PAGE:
Houston County farmer Fred Helms has been growing peanuts 43 years. He said nothing is more important than growing a safe, delicious, nutritious product people enjoy. That’s why he and other farmers support research to address food allergies.
“America’s peanut farmers, through the National Peanut Board (NPB), have contributed more than $25.3 million for food allergy research, education and outreach since 2001,” said Helms, an Alabama Peanut Producer Association board member. “Research has proven when peanuts are introduced to infants early, they’re less likely to develop a peanut allergy.”
For Helms, the research has special meaning since his daughter and son-in-law, Dusty and Charles McKinley, recently welcomed a new baby boy to the family.
To celebrate Helms’ new grandson, and to promote early introduction of peanuts, McKinley and her son received a basket of early-introduction peanut products, including a “4 to 6 months” onesie. National Peanut Board Ambassador George Jeffcoat, a Houston County peanut farmer, and Mary Helms of the Houston County Farmers Federation Women’s Leadership Committee, made the presentation.
“The new guidelines from the National Institutes of Health encourage introducing peanut foods to infants as early as 4 to 6 months old to help prevent a potential peanut allergy,” Jeffcoat said. “A groundbreaking study found that parents of children at risk for peanut allergy could reduce their baby’s chance of developing a peanut allergy by up to 86% by feeding them small amounts of peanut foods as early as 4-6 months old.”
The study, Learning Early About Peanut Allergies (LEAP), was released in 2015 and was so significant it led to new guidelines established by the National Institutes of Allergies and Infectious Disease (NIAID).
The American College of Allergy, Asthma and Immunology, along with the Food Allergy & Anaphylaxis Connection Team and other medical and allergy groups, have endorsed those guidelines.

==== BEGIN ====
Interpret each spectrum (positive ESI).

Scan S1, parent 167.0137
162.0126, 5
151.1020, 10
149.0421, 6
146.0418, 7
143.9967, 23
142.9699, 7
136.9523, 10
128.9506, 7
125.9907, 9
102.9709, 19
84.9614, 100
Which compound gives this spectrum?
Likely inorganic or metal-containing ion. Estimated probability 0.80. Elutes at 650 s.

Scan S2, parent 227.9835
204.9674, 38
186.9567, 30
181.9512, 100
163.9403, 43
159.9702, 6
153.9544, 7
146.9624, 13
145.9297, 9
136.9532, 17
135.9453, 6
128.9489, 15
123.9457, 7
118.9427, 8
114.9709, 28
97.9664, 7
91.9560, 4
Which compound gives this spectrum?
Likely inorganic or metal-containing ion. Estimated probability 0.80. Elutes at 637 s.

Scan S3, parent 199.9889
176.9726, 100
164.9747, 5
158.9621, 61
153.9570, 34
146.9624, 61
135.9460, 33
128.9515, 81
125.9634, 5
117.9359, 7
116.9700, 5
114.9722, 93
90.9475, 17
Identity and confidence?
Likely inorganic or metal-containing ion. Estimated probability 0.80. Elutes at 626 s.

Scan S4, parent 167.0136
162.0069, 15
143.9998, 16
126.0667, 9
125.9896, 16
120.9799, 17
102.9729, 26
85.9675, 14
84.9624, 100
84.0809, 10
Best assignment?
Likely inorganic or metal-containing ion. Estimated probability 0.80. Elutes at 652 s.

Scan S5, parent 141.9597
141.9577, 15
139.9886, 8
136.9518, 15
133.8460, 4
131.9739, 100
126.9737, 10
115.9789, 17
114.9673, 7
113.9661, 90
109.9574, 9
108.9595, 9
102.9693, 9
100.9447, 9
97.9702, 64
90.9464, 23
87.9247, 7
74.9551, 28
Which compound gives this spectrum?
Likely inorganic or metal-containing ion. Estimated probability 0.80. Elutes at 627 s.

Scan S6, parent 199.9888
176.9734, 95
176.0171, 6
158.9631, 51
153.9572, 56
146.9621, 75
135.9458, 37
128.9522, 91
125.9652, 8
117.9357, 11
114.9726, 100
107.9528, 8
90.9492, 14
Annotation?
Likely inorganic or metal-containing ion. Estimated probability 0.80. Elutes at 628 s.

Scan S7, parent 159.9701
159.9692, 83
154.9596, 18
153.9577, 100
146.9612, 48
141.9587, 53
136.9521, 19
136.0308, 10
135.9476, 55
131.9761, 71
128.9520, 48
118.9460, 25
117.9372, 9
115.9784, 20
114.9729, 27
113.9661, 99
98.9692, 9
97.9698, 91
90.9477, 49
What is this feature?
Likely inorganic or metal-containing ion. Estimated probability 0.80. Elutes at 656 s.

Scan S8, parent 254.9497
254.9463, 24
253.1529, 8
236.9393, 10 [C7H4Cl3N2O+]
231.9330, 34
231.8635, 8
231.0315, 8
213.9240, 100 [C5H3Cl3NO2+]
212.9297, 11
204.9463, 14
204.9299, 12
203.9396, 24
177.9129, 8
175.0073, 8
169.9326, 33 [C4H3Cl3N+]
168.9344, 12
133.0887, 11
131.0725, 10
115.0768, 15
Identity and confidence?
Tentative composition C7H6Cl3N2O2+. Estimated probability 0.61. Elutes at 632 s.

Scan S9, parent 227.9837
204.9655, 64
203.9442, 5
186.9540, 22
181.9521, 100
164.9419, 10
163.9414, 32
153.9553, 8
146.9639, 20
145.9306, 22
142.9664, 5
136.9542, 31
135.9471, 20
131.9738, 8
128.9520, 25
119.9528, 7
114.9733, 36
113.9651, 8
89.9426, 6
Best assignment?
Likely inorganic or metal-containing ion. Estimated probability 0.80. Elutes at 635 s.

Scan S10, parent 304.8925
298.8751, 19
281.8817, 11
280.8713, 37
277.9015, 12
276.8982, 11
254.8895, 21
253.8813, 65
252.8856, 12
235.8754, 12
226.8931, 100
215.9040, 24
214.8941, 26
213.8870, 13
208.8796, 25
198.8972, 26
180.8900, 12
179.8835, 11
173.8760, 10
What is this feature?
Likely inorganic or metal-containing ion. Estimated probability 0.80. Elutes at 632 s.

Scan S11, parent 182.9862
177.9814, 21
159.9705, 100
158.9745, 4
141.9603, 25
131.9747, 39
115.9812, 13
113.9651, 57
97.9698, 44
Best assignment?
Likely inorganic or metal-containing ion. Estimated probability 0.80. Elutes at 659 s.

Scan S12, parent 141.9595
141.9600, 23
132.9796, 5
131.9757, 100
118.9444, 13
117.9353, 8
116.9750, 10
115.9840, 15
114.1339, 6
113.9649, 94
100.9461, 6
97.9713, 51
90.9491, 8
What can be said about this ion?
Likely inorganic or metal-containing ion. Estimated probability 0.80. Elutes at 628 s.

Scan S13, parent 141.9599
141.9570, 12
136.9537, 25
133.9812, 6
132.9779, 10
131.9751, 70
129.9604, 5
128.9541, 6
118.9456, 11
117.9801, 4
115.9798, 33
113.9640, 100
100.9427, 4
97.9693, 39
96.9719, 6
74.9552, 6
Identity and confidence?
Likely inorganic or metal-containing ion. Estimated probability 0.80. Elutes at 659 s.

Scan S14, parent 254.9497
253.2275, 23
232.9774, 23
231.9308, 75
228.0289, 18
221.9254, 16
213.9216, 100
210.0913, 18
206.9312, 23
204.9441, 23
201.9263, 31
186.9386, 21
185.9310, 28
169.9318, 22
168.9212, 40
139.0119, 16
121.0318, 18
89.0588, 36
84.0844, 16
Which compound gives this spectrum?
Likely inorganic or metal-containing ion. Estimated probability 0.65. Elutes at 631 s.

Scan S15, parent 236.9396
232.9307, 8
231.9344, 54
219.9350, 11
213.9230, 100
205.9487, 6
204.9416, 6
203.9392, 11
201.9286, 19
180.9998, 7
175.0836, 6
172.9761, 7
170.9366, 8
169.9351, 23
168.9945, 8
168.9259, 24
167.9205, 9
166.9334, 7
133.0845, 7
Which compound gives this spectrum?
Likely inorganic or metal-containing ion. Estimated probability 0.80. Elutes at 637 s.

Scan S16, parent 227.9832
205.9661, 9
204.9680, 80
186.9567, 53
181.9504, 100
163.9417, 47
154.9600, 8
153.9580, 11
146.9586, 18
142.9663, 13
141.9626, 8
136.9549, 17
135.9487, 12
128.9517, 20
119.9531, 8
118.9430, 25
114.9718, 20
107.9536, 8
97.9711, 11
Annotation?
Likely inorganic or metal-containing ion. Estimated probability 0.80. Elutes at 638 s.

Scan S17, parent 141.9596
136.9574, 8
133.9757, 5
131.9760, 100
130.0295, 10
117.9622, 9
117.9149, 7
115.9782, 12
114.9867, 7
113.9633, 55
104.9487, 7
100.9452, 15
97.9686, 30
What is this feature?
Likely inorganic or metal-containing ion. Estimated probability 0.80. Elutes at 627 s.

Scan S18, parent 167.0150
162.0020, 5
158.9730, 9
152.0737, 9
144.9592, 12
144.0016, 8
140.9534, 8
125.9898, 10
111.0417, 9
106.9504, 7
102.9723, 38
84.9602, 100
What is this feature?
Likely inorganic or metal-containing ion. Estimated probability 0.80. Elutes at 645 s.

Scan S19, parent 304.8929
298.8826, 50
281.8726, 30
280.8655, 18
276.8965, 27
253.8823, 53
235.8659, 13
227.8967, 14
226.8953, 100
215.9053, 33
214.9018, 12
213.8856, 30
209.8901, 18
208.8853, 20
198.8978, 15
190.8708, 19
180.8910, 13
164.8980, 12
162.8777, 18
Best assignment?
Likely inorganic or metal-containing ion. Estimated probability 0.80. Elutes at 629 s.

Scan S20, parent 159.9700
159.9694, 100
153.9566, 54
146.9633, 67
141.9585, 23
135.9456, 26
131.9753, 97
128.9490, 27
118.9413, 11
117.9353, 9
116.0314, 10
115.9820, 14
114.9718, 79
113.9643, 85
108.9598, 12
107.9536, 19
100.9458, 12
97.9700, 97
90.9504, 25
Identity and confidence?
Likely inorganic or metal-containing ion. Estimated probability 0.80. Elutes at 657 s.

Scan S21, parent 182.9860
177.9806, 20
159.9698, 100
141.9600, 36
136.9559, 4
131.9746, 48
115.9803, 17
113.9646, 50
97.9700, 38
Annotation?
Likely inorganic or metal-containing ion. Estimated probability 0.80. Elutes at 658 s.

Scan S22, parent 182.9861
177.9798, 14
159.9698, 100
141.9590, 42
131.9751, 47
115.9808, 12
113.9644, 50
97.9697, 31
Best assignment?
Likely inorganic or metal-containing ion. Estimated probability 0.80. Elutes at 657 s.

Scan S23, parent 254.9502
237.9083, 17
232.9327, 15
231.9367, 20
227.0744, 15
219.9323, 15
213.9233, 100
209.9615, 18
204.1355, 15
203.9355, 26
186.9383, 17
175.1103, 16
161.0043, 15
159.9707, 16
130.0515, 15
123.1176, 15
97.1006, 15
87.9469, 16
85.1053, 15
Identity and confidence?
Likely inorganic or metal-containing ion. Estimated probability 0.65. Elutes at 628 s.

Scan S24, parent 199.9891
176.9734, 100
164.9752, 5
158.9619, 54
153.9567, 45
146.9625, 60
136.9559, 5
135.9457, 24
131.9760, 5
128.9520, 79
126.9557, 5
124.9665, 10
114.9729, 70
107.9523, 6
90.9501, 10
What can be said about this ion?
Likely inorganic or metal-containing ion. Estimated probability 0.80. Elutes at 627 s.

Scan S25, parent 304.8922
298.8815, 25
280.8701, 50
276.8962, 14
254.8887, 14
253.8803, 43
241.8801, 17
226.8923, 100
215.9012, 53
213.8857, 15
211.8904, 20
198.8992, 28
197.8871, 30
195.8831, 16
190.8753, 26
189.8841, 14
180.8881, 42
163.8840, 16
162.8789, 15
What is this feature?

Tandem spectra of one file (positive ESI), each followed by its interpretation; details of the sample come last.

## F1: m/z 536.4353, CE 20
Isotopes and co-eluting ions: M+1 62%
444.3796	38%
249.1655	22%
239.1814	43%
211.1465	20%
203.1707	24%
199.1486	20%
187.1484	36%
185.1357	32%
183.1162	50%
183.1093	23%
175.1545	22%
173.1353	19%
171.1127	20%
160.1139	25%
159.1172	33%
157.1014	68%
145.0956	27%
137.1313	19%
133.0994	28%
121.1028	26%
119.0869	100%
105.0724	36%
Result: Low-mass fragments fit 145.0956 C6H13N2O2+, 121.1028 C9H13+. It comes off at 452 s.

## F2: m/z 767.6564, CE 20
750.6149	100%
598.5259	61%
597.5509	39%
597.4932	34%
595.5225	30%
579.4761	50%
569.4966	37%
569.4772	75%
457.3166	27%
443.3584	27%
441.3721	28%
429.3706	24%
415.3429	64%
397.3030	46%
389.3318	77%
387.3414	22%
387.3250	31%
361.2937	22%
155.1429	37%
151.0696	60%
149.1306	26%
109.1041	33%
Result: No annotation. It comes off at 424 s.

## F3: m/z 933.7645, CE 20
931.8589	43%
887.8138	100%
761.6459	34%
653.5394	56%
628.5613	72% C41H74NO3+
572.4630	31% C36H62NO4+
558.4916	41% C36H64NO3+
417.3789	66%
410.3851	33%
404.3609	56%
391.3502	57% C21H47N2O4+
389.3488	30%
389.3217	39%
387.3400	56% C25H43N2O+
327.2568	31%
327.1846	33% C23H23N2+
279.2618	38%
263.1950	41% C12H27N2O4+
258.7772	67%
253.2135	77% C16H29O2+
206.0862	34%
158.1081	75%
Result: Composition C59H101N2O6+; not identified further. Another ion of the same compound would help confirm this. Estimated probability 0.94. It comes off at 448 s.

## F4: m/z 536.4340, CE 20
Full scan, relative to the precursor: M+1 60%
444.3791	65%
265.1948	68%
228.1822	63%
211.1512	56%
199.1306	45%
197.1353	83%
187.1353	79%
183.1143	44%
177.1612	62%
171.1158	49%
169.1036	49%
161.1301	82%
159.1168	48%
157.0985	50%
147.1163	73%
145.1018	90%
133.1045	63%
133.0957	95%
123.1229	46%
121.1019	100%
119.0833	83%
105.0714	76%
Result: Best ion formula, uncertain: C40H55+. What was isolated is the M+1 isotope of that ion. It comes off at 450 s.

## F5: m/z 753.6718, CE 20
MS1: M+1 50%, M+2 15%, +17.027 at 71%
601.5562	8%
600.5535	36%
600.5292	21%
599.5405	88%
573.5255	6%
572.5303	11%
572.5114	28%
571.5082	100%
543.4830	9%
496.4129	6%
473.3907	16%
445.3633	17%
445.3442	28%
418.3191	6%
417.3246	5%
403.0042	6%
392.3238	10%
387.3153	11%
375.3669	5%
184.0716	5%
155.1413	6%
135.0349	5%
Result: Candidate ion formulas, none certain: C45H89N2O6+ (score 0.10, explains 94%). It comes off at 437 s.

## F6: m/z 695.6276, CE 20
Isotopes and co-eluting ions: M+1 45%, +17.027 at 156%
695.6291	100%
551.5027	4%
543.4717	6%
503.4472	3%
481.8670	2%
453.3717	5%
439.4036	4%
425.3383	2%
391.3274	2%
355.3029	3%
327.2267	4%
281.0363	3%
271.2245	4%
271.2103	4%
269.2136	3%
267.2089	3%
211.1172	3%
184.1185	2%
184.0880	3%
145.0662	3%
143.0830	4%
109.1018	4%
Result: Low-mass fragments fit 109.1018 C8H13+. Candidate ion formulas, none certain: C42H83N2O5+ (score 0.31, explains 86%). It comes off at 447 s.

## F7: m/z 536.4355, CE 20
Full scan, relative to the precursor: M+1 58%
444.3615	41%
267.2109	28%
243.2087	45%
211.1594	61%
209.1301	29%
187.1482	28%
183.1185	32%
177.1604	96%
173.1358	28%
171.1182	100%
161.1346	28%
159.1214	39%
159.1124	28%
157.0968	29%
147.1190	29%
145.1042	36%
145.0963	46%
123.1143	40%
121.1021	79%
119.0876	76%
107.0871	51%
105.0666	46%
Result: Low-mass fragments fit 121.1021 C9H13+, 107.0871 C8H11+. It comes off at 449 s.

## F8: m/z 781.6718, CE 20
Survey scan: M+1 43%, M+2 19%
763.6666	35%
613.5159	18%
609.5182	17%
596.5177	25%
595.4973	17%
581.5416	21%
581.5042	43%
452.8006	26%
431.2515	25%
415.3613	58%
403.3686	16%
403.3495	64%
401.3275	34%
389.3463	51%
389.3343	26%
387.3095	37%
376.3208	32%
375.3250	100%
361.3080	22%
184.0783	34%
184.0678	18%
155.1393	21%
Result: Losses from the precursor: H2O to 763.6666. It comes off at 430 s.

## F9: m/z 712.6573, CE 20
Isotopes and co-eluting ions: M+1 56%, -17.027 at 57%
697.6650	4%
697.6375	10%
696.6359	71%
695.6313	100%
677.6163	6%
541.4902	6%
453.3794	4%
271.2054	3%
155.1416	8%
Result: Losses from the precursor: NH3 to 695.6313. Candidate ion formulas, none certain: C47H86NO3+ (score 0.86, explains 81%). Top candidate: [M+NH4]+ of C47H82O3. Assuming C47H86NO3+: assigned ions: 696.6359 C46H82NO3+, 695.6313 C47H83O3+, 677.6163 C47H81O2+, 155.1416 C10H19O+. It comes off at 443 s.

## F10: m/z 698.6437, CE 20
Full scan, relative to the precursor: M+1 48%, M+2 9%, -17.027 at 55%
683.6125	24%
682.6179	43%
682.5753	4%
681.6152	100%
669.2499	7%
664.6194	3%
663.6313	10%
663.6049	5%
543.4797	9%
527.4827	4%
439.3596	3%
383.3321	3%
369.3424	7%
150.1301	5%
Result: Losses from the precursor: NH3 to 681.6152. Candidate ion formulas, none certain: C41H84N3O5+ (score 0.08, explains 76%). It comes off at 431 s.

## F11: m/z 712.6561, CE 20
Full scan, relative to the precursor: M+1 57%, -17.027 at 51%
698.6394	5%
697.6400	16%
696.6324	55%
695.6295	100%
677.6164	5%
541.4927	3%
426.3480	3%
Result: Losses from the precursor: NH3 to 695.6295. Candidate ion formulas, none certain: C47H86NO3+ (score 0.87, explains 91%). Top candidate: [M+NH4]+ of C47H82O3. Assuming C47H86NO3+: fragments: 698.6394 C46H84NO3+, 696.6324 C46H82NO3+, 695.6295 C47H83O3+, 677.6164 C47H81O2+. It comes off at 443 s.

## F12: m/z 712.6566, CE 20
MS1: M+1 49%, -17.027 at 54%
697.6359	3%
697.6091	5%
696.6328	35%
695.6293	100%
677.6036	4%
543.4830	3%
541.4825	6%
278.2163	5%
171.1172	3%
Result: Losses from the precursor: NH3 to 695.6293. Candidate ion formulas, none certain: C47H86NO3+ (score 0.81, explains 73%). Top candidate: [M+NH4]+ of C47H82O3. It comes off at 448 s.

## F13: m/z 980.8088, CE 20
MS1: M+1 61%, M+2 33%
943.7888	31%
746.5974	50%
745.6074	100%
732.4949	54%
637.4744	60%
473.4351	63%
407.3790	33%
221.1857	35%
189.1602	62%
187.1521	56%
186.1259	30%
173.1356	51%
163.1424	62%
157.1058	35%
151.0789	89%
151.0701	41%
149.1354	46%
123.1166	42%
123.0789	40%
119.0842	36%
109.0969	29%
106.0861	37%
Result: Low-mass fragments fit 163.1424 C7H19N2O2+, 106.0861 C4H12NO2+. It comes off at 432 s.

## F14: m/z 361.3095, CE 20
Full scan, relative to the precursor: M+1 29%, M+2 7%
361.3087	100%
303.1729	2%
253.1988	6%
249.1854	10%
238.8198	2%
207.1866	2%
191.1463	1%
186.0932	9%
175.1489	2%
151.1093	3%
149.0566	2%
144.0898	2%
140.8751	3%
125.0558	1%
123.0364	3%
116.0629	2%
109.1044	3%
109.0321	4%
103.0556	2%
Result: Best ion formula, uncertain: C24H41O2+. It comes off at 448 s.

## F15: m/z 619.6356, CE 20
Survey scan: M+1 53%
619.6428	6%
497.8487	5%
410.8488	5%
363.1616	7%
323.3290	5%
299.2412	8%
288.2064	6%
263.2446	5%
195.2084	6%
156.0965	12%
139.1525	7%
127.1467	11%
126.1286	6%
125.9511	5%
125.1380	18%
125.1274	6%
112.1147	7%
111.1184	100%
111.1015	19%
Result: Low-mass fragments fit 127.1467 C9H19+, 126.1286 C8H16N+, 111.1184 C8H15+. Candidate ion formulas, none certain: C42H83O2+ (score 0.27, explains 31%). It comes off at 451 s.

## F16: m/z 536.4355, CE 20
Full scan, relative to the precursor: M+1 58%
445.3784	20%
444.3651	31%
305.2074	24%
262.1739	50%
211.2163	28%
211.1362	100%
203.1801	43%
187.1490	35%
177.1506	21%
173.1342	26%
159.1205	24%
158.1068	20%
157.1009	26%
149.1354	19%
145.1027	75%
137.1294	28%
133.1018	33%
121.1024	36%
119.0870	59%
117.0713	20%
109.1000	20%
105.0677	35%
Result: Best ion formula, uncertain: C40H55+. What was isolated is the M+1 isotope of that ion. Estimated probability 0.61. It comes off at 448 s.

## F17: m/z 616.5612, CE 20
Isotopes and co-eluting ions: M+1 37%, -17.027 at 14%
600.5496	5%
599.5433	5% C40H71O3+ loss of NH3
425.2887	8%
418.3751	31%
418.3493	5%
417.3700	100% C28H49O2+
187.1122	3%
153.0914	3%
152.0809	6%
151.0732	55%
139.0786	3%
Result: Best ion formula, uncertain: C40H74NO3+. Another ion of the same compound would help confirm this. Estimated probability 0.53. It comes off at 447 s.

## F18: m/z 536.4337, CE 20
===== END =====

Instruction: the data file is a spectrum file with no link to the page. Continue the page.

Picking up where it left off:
Introducing peanut foods to infants can be safe and easy, according to the NPB. Peanut butter is easily thinned with breast milk, formula or water. It can be added to previously tolerated foods, and powdered peanut butter can be mixed into rice cereal or applesauce. Babies can teethe on peanut puffs, and older infants can eat homemade peanut butter teething biscuits.
Visit PreventPeanutAllergies.com to find out about your child’s risk and discover more about helping to prevent a potential peanut allergy.
The NPB released a limited-edition baby clothing line to emphasize the window of opportunity to introduce peanut products to infants. “Size 4 to 6 Months” links how parents shop for a child’s clothing during a specific time period with this crucial time for introducing peanut foods.
Check out this clothing line at PreventPeanutAllergies.com until June 1.
Editor’s Note: Approximately half the peanuts grown in the United States are grown within a 100-mile radius of Dothan, Alabama. Last year, Alabama farmers harvested 162,000 acres of peanuts, producing nearly 551 million pounds.
For more details about peanut statistics in Alabama, visit the Alabama Agricultural Statistics Service website.